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Intro to PHP

Getting started with PHP3 H 57 M

Episodes
Episodes
  • PHP Overview and Getting Started
    • PHP Overview and Getting Started
    • Numbers, Strings and Operators
    • Conditionals
    • Arrays
    • Arrays Part 2
    • Loops
    • Functions
    • Classes and Objects
    • Dependency Management with Composer
    • Basic Error Handling

PHP Overview and Getting Started

26 M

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  • Episode Description
  • Transcript

In this episode, we look at a brief history of PHP and what it is used for. We then get our environment set up to begin working on our first PHP file.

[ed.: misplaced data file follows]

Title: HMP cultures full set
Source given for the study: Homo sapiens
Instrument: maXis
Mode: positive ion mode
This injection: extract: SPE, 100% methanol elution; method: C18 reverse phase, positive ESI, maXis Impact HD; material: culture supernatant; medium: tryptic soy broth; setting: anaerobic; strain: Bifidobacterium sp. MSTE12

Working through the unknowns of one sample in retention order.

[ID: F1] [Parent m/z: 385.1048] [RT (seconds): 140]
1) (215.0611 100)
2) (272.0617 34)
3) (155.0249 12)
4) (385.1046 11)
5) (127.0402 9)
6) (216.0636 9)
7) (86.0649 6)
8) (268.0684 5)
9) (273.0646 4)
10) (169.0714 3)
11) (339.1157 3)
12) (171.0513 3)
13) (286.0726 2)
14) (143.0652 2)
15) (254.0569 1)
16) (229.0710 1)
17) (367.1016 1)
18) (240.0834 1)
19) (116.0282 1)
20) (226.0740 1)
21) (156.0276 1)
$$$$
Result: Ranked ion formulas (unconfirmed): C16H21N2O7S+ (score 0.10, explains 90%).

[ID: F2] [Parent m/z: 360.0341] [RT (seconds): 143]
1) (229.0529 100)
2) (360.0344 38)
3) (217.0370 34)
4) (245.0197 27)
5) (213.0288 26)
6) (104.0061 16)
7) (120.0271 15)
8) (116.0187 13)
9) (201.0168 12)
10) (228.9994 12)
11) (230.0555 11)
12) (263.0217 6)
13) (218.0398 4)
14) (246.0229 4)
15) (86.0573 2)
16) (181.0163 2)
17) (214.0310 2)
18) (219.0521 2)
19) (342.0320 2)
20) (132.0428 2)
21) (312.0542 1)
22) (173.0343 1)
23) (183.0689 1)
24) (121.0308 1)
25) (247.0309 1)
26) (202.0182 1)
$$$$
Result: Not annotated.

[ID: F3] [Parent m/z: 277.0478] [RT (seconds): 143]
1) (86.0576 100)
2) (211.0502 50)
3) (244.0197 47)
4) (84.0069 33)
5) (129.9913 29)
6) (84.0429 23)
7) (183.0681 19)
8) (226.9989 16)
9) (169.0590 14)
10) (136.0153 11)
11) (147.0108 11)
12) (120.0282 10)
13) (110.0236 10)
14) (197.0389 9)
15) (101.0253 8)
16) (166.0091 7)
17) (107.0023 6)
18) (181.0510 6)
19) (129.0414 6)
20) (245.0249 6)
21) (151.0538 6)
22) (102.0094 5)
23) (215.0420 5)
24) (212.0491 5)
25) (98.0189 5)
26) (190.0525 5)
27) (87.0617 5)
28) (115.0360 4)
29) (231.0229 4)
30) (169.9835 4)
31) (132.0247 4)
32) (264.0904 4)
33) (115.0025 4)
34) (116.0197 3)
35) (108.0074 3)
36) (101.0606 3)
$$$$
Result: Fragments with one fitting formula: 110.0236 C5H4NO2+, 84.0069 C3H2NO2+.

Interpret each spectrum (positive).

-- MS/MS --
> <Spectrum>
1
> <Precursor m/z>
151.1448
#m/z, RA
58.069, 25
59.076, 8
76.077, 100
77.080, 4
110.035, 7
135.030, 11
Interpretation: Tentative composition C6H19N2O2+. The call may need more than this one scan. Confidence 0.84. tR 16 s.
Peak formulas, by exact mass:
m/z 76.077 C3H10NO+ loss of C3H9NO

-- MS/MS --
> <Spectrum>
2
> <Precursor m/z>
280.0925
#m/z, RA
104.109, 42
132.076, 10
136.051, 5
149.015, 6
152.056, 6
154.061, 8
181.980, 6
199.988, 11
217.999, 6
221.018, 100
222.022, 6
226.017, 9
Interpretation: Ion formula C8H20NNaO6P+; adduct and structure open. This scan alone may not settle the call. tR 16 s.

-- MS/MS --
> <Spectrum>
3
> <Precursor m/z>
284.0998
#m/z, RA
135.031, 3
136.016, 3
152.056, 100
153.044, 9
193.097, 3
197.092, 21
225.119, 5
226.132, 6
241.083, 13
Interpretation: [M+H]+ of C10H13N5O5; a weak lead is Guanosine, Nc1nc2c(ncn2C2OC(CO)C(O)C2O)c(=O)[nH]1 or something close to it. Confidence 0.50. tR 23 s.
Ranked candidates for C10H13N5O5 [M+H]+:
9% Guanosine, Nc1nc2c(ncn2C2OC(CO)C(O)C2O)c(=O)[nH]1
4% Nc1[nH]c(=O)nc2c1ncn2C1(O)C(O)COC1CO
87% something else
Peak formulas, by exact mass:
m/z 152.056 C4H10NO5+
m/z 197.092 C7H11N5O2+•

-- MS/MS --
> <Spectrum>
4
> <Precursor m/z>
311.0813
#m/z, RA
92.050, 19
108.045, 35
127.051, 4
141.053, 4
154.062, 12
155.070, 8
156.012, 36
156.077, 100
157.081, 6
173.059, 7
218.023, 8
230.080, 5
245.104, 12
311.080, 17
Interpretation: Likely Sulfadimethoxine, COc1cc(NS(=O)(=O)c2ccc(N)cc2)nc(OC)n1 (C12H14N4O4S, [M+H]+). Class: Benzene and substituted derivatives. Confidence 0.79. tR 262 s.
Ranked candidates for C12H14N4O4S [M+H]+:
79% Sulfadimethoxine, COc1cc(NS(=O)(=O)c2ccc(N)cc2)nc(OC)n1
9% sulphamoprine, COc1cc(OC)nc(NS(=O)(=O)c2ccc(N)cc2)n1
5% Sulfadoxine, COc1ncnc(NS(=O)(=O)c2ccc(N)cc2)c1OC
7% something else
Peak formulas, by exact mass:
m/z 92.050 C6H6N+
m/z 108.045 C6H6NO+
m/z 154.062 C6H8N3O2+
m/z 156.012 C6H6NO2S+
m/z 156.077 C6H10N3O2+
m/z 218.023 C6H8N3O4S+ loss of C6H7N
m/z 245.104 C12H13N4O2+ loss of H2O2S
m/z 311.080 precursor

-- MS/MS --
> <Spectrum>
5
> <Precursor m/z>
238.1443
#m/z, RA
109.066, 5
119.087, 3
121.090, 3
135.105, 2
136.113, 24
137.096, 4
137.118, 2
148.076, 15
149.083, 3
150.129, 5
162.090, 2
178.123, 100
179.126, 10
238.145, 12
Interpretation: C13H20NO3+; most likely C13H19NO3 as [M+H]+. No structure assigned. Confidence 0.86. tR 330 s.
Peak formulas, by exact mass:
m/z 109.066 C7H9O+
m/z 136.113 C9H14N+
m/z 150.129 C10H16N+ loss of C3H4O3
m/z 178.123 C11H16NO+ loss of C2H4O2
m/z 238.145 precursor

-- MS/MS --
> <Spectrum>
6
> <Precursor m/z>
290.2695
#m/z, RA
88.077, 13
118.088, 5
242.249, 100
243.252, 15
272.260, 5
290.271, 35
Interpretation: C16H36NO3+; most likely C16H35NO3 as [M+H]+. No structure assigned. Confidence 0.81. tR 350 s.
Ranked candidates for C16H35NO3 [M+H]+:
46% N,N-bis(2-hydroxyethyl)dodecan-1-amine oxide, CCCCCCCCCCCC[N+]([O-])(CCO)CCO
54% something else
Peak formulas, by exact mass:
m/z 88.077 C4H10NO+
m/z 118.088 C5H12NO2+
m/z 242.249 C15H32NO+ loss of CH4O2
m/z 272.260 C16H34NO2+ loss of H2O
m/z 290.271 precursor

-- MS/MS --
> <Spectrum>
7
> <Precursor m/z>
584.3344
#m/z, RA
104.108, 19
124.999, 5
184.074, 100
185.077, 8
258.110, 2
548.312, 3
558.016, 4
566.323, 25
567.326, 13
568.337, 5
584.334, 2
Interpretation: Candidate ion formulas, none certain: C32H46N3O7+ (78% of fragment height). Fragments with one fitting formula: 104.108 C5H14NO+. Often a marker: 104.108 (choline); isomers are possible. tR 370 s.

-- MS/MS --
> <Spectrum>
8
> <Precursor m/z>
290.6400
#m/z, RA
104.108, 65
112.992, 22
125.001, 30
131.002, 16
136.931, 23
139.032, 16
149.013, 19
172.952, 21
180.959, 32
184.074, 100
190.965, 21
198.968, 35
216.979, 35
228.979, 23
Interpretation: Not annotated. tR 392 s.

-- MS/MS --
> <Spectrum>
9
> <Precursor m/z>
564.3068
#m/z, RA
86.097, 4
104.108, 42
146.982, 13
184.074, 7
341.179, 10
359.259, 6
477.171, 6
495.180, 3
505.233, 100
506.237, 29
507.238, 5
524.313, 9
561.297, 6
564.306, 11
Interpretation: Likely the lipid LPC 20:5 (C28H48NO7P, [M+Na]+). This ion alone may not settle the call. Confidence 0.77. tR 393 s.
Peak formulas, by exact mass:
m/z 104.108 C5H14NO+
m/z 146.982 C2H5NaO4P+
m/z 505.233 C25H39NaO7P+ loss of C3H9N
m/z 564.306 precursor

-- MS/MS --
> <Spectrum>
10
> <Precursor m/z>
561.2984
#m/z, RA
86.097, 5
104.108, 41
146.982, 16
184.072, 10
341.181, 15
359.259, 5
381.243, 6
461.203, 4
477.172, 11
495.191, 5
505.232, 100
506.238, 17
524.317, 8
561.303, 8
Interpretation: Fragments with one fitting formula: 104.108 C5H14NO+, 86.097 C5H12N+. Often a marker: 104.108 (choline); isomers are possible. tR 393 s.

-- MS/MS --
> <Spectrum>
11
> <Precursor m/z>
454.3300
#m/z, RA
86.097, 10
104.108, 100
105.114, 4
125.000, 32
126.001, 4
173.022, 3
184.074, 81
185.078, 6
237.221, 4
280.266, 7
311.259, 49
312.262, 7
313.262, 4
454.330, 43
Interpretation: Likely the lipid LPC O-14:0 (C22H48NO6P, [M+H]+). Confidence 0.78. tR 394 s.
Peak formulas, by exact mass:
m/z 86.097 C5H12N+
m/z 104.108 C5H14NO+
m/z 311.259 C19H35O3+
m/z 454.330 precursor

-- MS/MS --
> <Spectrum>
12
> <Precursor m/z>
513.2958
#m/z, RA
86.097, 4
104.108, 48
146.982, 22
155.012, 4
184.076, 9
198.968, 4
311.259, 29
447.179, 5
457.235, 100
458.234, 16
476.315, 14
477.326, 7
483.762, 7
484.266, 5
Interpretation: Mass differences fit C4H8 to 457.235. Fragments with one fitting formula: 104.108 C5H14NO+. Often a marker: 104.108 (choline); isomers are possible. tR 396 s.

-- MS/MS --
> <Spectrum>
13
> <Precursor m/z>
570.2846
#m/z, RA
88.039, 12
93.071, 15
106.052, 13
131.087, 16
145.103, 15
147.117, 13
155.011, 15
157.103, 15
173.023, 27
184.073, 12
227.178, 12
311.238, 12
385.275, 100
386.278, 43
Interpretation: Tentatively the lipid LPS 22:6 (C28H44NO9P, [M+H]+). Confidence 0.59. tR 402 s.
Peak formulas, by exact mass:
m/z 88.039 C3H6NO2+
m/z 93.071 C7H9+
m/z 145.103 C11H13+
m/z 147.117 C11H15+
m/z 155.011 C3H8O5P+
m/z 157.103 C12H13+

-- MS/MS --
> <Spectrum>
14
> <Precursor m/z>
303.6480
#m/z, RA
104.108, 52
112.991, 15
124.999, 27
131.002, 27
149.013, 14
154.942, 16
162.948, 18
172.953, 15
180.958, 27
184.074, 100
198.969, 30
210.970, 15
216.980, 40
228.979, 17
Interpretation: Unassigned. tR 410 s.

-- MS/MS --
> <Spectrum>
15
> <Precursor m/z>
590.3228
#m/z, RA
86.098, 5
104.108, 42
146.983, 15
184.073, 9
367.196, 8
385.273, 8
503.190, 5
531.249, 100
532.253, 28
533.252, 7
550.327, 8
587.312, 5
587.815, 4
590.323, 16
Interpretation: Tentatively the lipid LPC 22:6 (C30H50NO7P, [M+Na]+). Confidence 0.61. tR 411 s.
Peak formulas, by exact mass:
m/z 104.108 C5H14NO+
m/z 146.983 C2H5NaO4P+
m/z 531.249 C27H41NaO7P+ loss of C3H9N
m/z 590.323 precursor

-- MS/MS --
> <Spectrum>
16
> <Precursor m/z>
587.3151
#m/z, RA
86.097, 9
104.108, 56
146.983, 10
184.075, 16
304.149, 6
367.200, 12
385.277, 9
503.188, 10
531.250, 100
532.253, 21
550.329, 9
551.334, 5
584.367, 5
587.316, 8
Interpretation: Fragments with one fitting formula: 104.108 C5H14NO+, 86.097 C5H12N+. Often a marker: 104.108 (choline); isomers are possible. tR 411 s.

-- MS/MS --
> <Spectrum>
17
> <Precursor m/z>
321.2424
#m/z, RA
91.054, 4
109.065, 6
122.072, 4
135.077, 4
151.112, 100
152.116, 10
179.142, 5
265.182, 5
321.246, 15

[MUSIC] Greetings everyone, and welcome back to another exciting episode of DevPro TV. I'm your host Dustin Dennison and well we have a treat in store for you today. We're getting started with Intro to PHP and luckily we have someone very special in the studio who knows all about the PHP lan. Mr. Frank Corso. How are you doing today, Frank? >> I'm doing well. How are you doing today? >> I am doing fantastic Frank. And actually I'm pretty excited, I've always heard some interesting things about PHP. But before we really dive in to see if those are lies or truths, can you tell us a little bit about PHP, maybe some background there? Yeah, sure, Justin. So PHP is one of those scripting languages that a lot people hear about but aren't quite sure exactly what it's used for. Mostly PHP is used to create websites. So in the grand scheme of things, about 80% or four out of five websites you visit are built in PHP. So PHP's one of those languages that are very easy to learn and quick to pick up. So a lot of websites are using it to build, and create all kinds of useful things, everything from Facebook, to a lot of the other like Sony, and Walmart, and a lot of those sites are built using PHP technology. >> All right, well, Frank, that makes me think, well, maybe this is worth learning, but what we need to do to get [SOUND] what do we need to do to get started? I almost had a mess up there. >> Well, when it comes to PHP, the best part is that you need almost nothing to get started. So all we need is PHP itself and something to create the files in, which we can go over. So, to get started, we're gonna hop in. We're gonna jump to the laptop screen for just a moment and show off what PHP is and where to go get it. So luckily there's this website called PHP.net that has everything to do with PHP. And we're gonna revisit this as we go forward quite a few times but this is the all inclusive spot to learn everything in PHP, what to do with it, where to go, all those fun things. But to get started depending on which operating system you're using, there is a few different things you might wanna look at. So for example, today we're gonna be using XAMPP which is XAMPP@Apachefriends.org. And this is a useful tool that has everything in the LAMP stack. So what is the LAMP stack? The LAMP stack is a stack of technologies used to power most PHP websites. So for example, we're gonna look at Apache, and Apache is the server that powers the PHP framework. There is a few other servers that we're gonna be looking at but the main, we're gonna be using is Apache. There is also a database to store the data. Usually this is MySQL. This particular one, we're using MariaDB. But again it could be very, others. And then we're also gonna be using PHP. And so the LAMP, L for Linux. Most of these servers are using Linux, and today we're gonna be using Linux. A for Apache, M for usually MySQL, but today we're using MariaDB, and then P for PHP. And these installers, so if you're using Windows, you'd be looking at XAMPP, or if you're using Linux, XAMPP. If you're on Apple, you can use MAMP. It works very similarly to what we'll be going over today. So you can use either one depending on which operating system you are after. And once you have it installed, it looks something like this. And all you have to do to get things started, is to start the Apache web server. Now I've already studied both of these, the Apache web server and the database. But usually if we were to stop this, when you first get to it, you'll see a page with a whole bunch of red dots. And all you have to do is click on each one and click Start to start your development. And MAMP works very similarly the same way, there's a few extra steps involved there, but they work almost identically. Now if you want to, you can do all this from the command line or the terminal I don't recommend it. It's not the usual way for PHP. But you can do all that and not use these if you just wanna install Apache and a database and PHP on its own. Now we're gonna go ahead and turn these back on. Once you have PHP on your laptop or your computer, using something like XAMPP. Then we need a way to edit the files. So PHP in the simplest sense is just a collection of files that are used to power whatever you're building. So in these files is the language and different context, which we'll be going over shortly. So what we need is something to actually write this code, or these words, these language. There's two that you might wanna look at. These can be used on any operating system which is why I'd like to recommend these two and both are also free. And I like free. So the first one is ATOM. This one is by Behind the People, from behind GitHub. If you're not familiar with GitHub, we're gonna touch on Git a few times here and there. But it's not gonna be the focus of this. You're interested in Git, there's a great course in the video library. Intro to Git by Justin himself, that I definitely recommend you checking out. But we'll touch on that, a few points here and there throughout the lesson. But if not, I definitely recommend the course. But Adam's a great IDE. If you're not familiar with IDE, I said before we're gonna use these to create the files. So IDEs are pretty much a place where you can create the files, but a bit more than that. So you can create these files in simple Notepad, or Word technically and a few other things like that. But, you can also use these things that are even more powerful called IDEs. And what these do, is have a lot more context, they highlight different contexts which we'll go over in just a moment. And they can even show you errors that might be in your code or they can allow you to browse your different files that you're working with at the same time. And refer to those different files and a lot more. So you'll see how these are useful very shortly. But Atom is the one that you can use. This one is free, you just click the download button and get started. The one we'll be using today is Visual Code Studio. This one is by Microsoft and both of these are equally good, I would say. Visual Code Studio is a little bit faster, so that's why we're gonna be using it today to make sure you're not having to wait around for us to load Atom. But all in all, these are both great ones. I use both of these interchangeably. So definitely look at ones and see which one that you like better. So once you get one installed, if after you download and install Visual Code Studio, you might end up with something that looks a little bit like this. Without my file open. >> Quick question, Frank, but before we get too far ahead. Now, they actually already saw a glimpse here, you made a comment, I can use Notepad, or maybe you're using some sort of Text Edit, or G Edit if you're on Linux. Though you can, I wouldn't recommend it. Because we see some of the utility in these tools like Atom, and Visual Studio code or even things like Web Storm which is a little more heavy weight. I tend to stay away from those heavy weight options that are going to keep you from making mistakes as you get started. So, I would probably recommend, though you can, doesn't mean you should. Just wanted to make sure >> It's definitely a good distinction there, I probably should say, while you can do that, a lot of different tools you could use. I would definitely recommend staying with Atom or Visual Code Studio, or Visual Studio Code, just so it can check your code with you and make sure you're doing things the right way, that works. So I definitely think that's a great point. Thank you, Justin. Now, once we get our IDE open, and Atom looks very similar to this, if you were to choose Atom over this, or any of the other popular IDEs. Most of then have some sort of area for your files. So for example, on the left here, we have an intro-PHP folder open. And then it lists the files inside that folder here on the left. If we had other folders, you might see those folders there, as well. And we're going to go ahead and open one of these files just so we can take a peek at what PHP kinda goes with before we jump ahead. So when we open, here is where you would type all the PHP-relevant things. We'll be going over this in just a moment. And, inside here is where all the cool magic happens. You can code, make all your fun stuff that you wanna do. And then once you save it, you can open it using a regular web page. So we're going to come over here. So before when I talk about servers, I mentioned Apache and there's a few other servers and what they do is they take anything you would type in the php files. And I convert it in a way that get shown in a user's browser. So, if, for example, I typed in a popular site such as facebook.com, it runs to the server, and it looks at all these php code and loads it all in to the beautiful language of HTML. If you're not familiar with HTML, there is another great HTML course on the library. I definitely recommend that, not required for the PHP lessons but it's definitely something to look at. But, so PHP gets converted into this HTML and then that get sent to the user's browser, so in this case, we went to our file and all we're seeing is test because that's all I put in there so far. And that's kind of how that workflow works. So now, that we've gone over just the kind of basics of how that works, let's take a look, a little bit more what this php file is. >> Real quick, clarifying question. So we have a folder open inside of Visual Studio code and that was a folder that you made somewhere, inside of wherever we set up XAMPP, right. So we put that folder in there. We open that in Visual Studio Code, but is that folder required to be named that, or in a particular place, or something of that nature? >> That's a great question. So when you install XAMPP, it creates a folder, depending on which operating system you're on it might be named a little different, but on Linux, it was named lamp. On Windows, I wanna say it's called XAMPP and then on Mac OS if you're using MAC, it'll just be called Mamp. And inside, went to far. Inside there'll be a folder called HTDOCS and inside here, these are the folders that would get rendered out to that you can add PHP into so for example, when you first installed XAMPP, there's this dashboard folder. And if we open this, this is the info page to the XAMPP that we installed. So here's just some information about XAMPP after you've installed it. And then it'll have some various things going on that you can look into which we'll go over shortly. So if we wanted to add a new project and some new files, we can create a new folder here. So for example, I created an intro-php folder here. And any files we create today will be going inside this folder. So to get to load this file up, we went to localhost/ then the folder. So the dashboard which I just showed you, it's at local host slash dashboard. And then the file that we just looked at it's at local host slash intro dash php. And those two folders correlate to these two folders right here, dashboard and intro dash php. And inside dash intro dash php there's a file called index.php, and this will translate to index dot HTML when it got sent to the browser. And index.HTML does not need to be named here, which is why we can just do the backslash and it will load that file. If we had named this something such as test.php, then we would have to type here, test.php to load that page. Does that answer the question, Justin? >> Yeah, that makes a little more sense now. Now, I understand how we can organize our projects respectively, then navigate using the XAMPP tool, so thank you for that. >> Thank you, and again, excellent question. So as we jump in to, so now that we know how we get to that file, and how that work flow works of getting it to the browser, let's take a look at actually what that file is. So PHP, there's a few different ways you can structure all of this. But to get started the main aspect of getting into PHP are these opening and closing tags. So anything that goes on in here, the end goal is to create an HTML file that can get sent to the browser. So for example, in here we have no HTML right now. So right now it's just sending this word, test. And I'll go over this part in just a moment. And at the browser, we see a test. So theoretically, we could have just done an HTML folder here. Or an HTML, we're just gonna If I can type today. Now, normally, your ID would have a cool autocomplete for all of this to set up. I don't have that set up right this second so I'm just gonna go ahead and type this out but, Now, normally, if you're familiar with HTML, this might already make sense to you. But if not, this is a basic outline of HTML. We're not gonna go over too much HTML today, we're gonna hardly use it. But, just so you can see how this lines up, we're gonna switch this back to HTML. The goal is to create something that ends up like this that gets sense of the browser. That's the ultimate goal. And what PHP does is it does most of this for us. So instead of. Right now, this is almost identical to what we had in HTML. Now if we, Nope. Now, if we wanted to do this with PHP, Let me switch this back to HTTP file. Cool. So now, what this does is it does a very similar setup, and it sends out, whoop, Forgot to switch to the PHP. Sends out almost the same thing, that it just sends out the word text or test. And so that was the ultimate goal was to get it to HTML. Now, what we need to do is tell the Apache server, hey, this is the PHP that we're rendering and put this together, figure out what we're trying to do, and send that to the browser as HTML. And how Apache knows that we're typing in PHP or what we're doing is we start with these opening and closing tags. So, any file or any part of PHP, you're going to start with this open tag, you're going to do sum PHP, so PHP stuff. So we're going to go PHP stuff right here. And then you're gonna end it with this ending tag. Now, you can have HTML as outside of this, so for example, if the switch, I'm not gonna re-type all that now, but we're just gonna say, if this was some HTML here, and then some HTML stuff here. And now, I'll go over that part in the middle in just a moment. But now, so we can see that there's. We can see our HTML here and here, and then our PHP part right in the center. And so Apache goes through, looks for these opening and closing PHP tags and goes, I need to run this part in the middle, create that into some sort of HTML and then send all this as just HTML to the browser. And that's how that whole work flow works. So now, let's take a look at this thing in the middle here, trying to figure out what's going on here. In PHP, like I said, we're trying to get to HTML. Find a way to get that out. So there's a few different things we can do here. And we're gonna use this part quite a bit. And essentially, what this does is it prints out or echoes out some text. So in this case, we're echoing out test, so when it goes to the server, it changes this to just this or when it goes to the browser. So what echo does is it puts whatever you have in here, and we're going to go into more cool things you can do in a little bit. Or whatever you put in here will end up replacing this PHP section, sort of. So, and then so echo, just in case I didn't explain that clearly, is a way to output anything, any context, any text you want to put in there, any sort of If you want to do just some cool programming steps which we'll go over in just a moment. The goal is to convert it into some sort of text you can put it into the HTML part. So, now there's some extra things we can do here. We can do Maybe you had a lot of text you wanna put out, and you're gonna do some really cool differently coding and programming and different manipulating of these things you're gonna be putting out into the HTML. So you wanna do something a little bit more. Now, we couldn't call this a programming language if all it did was Output some text to the screen, we probably wanna do something with that, or do take its inputs, modify it, manipulate it, change some things, and then output. And to the basics of getting that started, it's something called variables. Now if you've never used any programming language before, this might be a new concept to you. But if you've used any programming language before, this is going to be a very similar set up. There's a few things different than some of the other languages, but for the most part, it's very much the same. So, if you're not familiar with variables, You can think of variables somewhat like a box. Again, each box has some value, some content. So for example, maybe Justin and I started a new e-commerce store called Justin and Frank's store, and you went on there, and you bought a camera and some coffee. So we get a box in of coffee, a box in with a camera in it. So here comes box one, I open up there is a camera, here comes box two, there is some coffee in it. So box one, inside box one is camera, inside box two is coffee. And we can rearrange these things, we can manipulate, we can add the coffee to the camera. We can add a new thing if I wanted to get a microphone and toss it into the camera box. I can do a lot of things with these boxes and variables are a very similar concept whereas there's a box, it contains some things. We can things out of that box, we can take the camera out, get out a new thing in it such as a microphone. We can divide it, maybe the coffee we're going to divide it into two separate boxes. We can do a lot of things with this but at the end of the day, it's contents within a box. Does that make sense, Justin? >> It does. I like to think of variables as like, there's a way of assigning a name, for being identifiable. So I don't have to worry about, I need you to give me that string that has 600 words in it, that describes this other thing, or being very specific like that. It's just, let me grab that box, let me get what's out of it, do some stuff with it, maybe put it back, maybe put it in another box. Who knows? So yeah but here's your thing and said kind a crap up as you learn programming and whether it be PHP or any language. >> Yeah, definitely. And if this doesn't make sense, once we start actually using this, I'm sure you'll pick it right back up. But so for example let's go ahead and use of these variables that we created. So what we're gonna do, we want to say hey, we want send camera and coffee to the user HTML speaking, we not actually going to send them a camera. We're going to use our friend echo again, instead of going echo camera, like we did before echo test, we can send the actual variable. In this case, we still have our camera but we're going to put it inside this box and we're going to send the box to the user. And we're going to do box two as well, just so we can see what that looks like. So we're going to come over here, and we're going to see that the test turned to, actually let me make that a little bit bigger here. We're going to see that test turned to cameracoffee. And you'll notice that that's not on separate lines or there's no space there or there's nothing really. Like, we see here that there's two separate lines, and maybe some space here. Well, PHP doesn't see any of that. PHP just makes this a simple text that it sends to the browser. So essentially, what we're doing here, what it's sending to the browser is cameracoffee is what's being sent to the browser. And that's something to remember. So if we wanted a space here, we would have to add a space inside is variable, or in the next lesson, we'll probably have some ways that we can manipulate this text to add in very different spacing, maybe new lines, things along those lines. But I think I think this is a great place to wrap up what would be called a PHP overview. >> Well I've got a really quick question about that. Actually, had a couple of questions. >> Okay. >> So even though PHP, it seems to be geared toward the web. We're not necessarily limited to just accomplishing web things with PHP even though that's it's main goal. Am I correct in that assumption or am I way off there? >> Well, in the grand scheme of things PHP could be used for a lot of things. In reality, it's almost always used website related, but you could technically, you could run this through the command line. You could have some sort of analysis, you could use files, you could do a lot of things, completely away from the web. But there's usually better languages and tool suited for that purpose. PHP is usually, it's optimized and well suited for website technologies such usually what it's used for. But you could definitely use this for a variety of different projects. >> All right so, I have a follow up question about some syntax. Yeah Darren, the previous screen if we could just take a look back here, your code here. There's echo box, right? >> Yes. >> And then echo box two but there's a semicolon after box but not after box two. Is that, is PHP okay >> So- >> But is it fairly lenient in the use of semicolons in that capacity? >> No. >> Okay. >> And we just got lucky- >> [LAUGH [CROSSTALK] >> Okay. >> When it comes to syntax, if you're not familiar with programming language. Syntax is how the programming language expects you to type things down. And in this case, we only had a couple of lines so I didn't want to dive to far into the concept, but the semi colon probably something we should go over here. So before we said hey camera is inside this box. And a term here that we're going to use a lot later on is assigning. We're going to assign a value to the variable. In this case, we're going to say, the camera's inside the box, and coffee's in box 2, and every time you finish, in PHP terms, a statement, or a loop, or things along those lines, we have to end it with a semicolon, so PHP knows, this is a complete thought. So camera's inside box, end complete thought, so there's a semicolon. Coffee's in the second box, that's a complete thought, so we end in a semicolon. The only exception, this is why we got lucky here, is the echo. Because when it's in PHP, or when it's in HTML, a lot of times you're doing something like this Which is not usually the way we would normally use PHP anymore. We usually use templates and all this fun stuff. But you could do this right inside HTML. So they dropped the semicolon because you do this quite a bit. So in the echo, and only the echo normally, if you leave off a semicolon it'll still work. But normally, it's best practice to still use the semicolon. That way you're just used to it and everything's consistent. But in this case, we could leave it off if we wanted to. >> So we're not chasing crazy syntax errors really. I don't know why this isn't working, you forgot a semicolon. >> Followup question on syntax- >> Sure. >> Not to get too deep into it, do all of my variables need to start with a dollar sign? >> Another good point that I probably should have mentioned. Yes, so when I said before a lot of different languages have variables but they're slightly different. So if anyone's familiar with JavaScript, I'm not gonna type out the whole thing. But you might have encountered jump = 1, something simple like that where it's a var keyword. And then you can name it whatever you want. Python is very similar, that you can name a variable whatever you want usually. PHP's usually the same way. You can name it almost whatever you want, letters and numbers. But you always have to start it with this $ figure. And that's how PHP knows, hey this is a variable that's coming up. So in this case we say $box. If we did something like box_3 equals tablet you're going to get an error. It's going to go hey, I don't know what the heck you're doing. Actually, let's see if we can make that error show up. There we go, look at that beautiful error. I love these things. So this is, Justin mentioned it a second ago about a syntax error and what that is, is that hey there's something in the actual way you've typed your PHP normally. In this case, it's saying unexpected equal sign. Well because right here is our equal sign. And it's saying I don't quite know what box_3 is and why we're trying to put a tablet in it. Because right now PHP is just saying box_3 is something else we're gonna go over vonstance later on But essentially, to make this a variable, make sure I'm on the right line, we need to add this $ so that PHP knows this is a variable that we're putting the tab within to. So now we'll see I'm not even echoing out, if we echoed out, box_3- >> So, dollar sign is a way of denoting a variable, like var in JavaScript, or some of the data types in other strongly typed languages, things like that. So I just have to make sure I use it whenever I'm actually declaring a variable, right? Exactly Jess, and all we have to do is just add that dollar sign, and now box three is recognized as a variable. And we can put the tablet in it, and you're good to go. >> All right, I am starting to see how this will come together. And being someone who has struggled a great deal with trying to template out some web stuff. I'm interested to see how PHP comes along. And hopefully you are as well. But we got more DevPro coming at you. But for this episode, we're gonna go ahead and finish it up. So signing off for DevProTV, I've been your host, Justin Dennison. >> And I've been Frank Corsell. >> And we'll see you next time. [MUSIC]